Epidemiology of Autism Spectrum Disorders in Adults in the Community in England

Published May 1, 2011 in Archives of General Psychiatry

Approximately 1 percent of adults in England have autism spectrum disorder, based on one of the first studies of adult prevalence in the country. Previous studies have relied primarily on self-report which can be unreliable. To determine what proportion of the English population age 16 years and older is affected by autism, researchers conducted a multiphase study to screen adults in the community. They hypothesized that the rate of autism would be much lower in older adults than in children and that adults on the spectrum would be predominately male and socially disadvantaged. In the first phase of the study, participants selected from the 2007 Adult Psychiatric Morbidity Survey in England completed the Autism-Spectrum Quotient self-questionnaire. The answers to this and other self-assessments helped the investigators select 618 individuals from the initial 7,461 respondents to interview using the Autism Diagnostic Observation Schedule (ADOS-4). Based on the results of screening using the tool, 19 people met the criteria for autism spectrum disorder representing a prevalence rate of 9.8 per 1,000 individuals, or nearly 1 percent. While only a small number of individuals were identified, many were living in social housing and had the lowest levels of education, reinforcing the authors' hypothesis that those with autism are more likely to be socially disadvantaged. None of these associations, however, were statistically significant. The authors note that the prevalence rate identified in this study is similar to the rate reported among children, supporting the idea that autism rates have not changed significantly over time. Due to the small sample of adults with ASD, they were unable to examine differences in adult prevalence by age. The findings suggest that adults with ASD may be undiagnosed and socially disadvantaged, which has significant public health implications.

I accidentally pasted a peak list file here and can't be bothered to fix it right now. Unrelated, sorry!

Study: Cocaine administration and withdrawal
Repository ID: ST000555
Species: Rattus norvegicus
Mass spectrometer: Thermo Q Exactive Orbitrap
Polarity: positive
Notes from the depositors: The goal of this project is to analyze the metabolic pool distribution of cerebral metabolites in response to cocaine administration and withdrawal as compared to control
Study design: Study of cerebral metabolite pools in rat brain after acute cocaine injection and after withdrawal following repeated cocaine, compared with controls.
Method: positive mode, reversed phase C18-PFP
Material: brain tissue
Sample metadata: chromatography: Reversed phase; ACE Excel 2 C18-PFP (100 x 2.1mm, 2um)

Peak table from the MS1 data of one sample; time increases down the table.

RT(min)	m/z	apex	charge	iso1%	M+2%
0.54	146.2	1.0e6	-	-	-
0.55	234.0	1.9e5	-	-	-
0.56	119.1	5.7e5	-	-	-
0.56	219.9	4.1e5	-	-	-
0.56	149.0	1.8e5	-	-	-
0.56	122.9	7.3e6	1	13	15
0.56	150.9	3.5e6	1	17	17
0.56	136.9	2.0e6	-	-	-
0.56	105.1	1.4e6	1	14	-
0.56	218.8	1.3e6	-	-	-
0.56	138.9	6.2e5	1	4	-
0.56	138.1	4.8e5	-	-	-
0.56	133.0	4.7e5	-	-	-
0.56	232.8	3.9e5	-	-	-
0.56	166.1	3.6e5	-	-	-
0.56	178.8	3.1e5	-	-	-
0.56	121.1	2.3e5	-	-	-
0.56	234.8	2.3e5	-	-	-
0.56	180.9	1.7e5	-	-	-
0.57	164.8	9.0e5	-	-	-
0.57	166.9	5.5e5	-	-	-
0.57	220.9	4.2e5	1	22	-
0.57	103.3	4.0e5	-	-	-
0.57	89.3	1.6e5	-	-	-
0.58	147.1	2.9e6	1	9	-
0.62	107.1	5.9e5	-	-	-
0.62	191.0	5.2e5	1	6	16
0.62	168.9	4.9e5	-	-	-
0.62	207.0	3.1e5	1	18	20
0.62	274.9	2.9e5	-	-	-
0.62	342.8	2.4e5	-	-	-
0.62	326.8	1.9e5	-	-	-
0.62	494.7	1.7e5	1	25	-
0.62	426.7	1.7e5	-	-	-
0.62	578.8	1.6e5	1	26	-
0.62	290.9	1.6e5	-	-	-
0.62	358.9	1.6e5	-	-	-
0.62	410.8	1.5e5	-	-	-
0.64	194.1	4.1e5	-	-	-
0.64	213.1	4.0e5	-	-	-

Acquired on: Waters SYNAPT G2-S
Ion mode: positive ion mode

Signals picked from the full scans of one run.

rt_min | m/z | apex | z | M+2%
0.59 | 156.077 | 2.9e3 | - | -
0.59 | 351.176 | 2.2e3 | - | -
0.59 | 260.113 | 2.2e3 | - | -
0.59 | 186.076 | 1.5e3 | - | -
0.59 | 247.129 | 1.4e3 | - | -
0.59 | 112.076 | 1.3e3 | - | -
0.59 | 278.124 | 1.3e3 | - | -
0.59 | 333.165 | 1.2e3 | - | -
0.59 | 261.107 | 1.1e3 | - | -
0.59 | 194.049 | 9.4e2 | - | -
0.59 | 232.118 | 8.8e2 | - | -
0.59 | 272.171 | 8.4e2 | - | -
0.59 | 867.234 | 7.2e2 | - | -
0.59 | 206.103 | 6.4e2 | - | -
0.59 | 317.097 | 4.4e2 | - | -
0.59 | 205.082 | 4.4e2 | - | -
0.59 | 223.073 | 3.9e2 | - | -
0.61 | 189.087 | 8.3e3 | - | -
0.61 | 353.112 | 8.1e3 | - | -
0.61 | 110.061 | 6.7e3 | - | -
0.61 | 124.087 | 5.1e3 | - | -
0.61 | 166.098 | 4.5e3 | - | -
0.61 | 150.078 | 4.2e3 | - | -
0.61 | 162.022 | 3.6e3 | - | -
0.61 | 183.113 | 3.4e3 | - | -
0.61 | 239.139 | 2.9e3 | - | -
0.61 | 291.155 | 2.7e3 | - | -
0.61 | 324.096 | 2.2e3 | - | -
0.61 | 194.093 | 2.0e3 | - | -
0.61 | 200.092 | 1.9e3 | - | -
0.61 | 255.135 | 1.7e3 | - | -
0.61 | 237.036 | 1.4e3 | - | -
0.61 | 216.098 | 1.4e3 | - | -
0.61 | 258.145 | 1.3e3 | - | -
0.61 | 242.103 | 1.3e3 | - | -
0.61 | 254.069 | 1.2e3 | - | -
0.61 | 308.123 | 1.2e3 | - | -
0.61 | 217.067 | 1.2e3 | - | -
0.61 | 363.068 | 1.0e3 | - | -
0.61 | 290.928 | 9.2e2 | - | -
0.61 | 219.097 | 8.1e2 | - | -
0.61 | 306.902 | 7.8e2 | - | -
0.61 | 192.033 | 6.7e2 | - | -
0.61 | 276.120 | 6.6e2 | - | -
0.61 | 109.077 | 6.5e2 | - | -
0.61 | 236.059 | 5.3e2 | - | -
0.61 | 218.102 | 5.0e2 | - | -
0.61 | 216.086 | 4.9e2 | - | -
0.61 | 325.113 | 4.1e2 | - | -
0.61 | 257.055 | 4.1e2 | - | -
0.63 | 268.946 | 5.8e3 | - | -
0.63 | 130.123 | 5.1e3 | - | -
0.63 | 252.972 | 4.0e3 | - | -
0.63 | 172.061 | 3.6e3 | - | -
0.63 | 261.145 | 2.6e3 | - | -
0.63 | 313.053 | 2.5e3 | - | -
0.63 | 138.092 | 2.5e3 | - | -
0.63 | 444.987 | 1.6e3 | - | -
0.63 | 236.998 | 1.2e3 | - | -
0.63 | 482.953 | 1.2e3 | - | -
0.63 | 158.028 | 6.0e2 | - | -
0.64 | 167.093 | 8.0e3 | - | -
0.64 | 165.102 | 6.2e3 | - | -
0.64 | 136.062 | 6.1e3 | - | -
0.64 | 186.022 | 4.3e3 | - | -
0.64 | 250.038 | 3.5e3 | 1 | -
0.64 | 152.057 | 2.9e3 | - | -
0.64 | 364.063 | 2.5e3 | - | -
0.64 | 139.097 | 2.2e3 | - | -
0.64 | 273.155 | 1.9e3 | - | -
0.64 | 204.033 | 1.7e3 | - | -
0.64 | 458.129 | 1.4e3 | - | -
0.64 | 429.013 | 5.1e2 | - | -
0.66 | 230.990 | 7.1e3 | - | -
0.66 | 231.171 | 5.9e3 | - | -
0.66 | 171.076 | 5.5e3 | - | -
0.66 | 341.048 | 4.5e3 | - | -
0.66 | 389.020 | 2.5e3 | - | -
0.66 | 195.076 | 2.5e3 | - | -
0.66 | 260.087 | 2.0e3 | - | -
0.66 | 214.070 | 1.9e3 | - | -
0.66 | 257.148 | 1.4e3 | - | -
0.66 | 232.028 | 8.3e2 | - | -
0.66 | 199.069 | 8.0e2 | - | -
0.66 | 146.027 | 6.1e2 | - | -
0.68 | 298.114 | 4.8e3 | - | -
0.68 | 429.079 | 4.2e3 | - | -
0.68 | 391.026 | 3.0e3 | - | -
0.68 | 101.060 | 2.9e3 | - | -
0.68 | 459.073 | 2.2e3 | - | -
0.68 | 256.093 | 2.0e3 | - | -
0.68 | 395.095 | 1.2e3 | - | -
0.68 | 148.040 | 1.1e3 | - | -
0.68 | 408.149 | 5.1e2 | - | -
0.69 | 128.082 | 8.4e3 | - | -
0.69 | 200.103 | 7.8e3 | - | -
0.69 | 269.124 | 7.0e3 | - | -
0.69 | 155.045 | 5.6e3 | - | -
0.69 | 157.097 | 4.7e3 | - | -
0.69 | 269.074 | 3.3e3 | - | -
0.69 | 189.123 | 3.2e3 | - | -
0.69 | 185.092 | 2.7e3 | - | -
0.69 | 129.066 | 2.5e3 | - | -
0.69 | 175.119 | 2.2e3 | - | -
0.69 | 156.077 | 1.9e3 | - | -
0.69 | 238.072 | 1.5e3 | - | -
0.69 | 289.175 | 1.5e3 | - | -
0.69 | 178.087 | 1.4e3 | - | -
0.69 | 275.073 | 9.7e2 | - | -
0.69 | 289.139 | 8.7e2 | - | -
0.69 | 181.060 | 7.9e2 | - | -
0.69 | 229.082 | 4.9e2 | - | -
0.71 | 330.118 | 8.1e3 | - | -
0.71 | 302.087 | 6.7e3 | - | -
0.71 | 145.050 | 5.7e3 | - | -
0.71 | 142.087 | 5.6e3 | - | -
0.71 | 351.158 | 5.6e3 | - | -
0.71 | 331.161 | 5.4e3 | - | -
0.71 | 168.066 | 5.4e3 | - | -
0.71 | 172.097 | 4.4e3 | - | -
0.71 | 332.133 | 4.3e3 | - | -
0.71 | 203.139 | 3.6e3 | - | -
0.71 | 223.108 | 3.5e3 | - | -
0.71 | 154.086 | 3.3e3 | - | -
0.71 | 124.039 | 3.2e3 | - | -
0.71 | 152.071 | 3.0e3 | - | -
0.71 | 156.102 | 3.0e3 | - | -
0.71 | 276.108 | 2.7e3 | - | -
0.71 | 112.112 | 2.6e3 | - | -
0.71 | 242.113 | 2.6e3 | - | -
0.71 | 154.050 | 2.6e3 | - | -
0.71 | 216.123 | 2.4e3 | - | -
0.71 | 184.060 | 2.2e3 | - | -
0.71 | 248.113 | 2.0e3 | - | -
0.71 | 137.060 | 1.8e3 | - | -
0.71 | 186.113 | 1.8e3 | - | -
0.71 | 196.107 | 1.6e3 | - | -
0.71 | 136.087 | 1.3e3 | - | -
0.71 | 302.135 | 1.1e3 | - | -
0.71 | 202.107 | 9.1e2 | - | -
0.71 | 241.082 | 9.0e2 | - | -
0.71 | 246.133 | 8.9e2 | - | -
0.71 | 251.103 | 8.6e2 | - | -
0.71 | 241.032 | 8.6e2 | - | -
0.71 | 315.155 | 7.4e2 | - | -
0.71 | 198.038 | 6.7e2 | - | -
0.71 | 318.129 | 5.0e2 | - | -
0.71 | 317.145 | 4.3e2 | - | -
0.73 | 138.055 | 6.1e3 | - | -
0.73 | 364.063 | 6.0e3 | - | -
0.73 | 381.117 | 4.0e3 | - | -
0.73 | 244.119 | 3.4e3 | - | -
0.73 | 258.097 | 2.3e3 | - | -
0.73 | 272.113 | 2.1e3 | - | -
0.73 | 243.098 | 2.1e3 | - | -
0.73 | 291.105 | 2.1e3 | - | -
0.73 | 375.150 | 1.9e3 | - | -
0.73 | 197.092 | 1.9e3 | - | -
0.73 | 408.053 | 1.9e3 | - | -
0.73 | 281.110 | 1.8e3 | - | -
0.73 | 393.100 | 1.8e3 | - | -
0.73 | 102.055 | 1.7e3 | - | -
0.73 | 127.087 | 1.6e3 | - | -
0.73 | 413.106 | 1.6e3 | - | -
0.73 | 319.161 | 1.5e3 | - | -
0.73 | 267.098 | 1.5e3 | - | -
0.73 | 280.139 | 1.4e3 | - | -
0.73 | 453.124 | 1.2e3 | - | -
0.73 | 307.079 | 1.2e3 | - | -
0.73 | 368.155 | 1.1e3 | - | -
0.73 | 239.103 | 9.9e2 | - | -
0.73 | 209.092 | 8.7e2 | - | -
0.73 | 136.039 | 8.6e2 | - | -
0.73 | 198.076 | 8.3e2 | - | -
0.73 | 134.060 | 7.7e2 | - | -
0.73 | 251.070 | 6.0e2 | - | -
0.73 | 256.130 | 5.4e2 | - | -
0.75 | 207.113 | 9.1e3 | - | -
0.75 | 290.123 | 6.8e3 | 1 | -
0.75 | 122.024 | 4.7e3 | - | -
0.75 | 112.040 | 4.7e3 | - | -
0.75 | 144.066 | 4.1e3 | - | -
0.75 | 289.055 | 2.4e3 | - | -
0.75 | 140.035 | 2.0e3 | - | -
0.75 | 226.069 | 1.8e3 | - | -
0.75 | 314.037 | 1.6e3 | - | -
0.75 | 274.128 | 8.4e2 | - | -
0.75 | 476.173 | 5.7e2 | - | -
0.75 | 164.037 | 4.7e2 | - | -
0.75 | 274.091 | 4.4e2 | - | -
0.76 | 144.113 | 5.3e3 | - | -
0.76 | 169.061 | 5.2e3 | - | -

–IACC 2011 Summary of Advances in ASD Research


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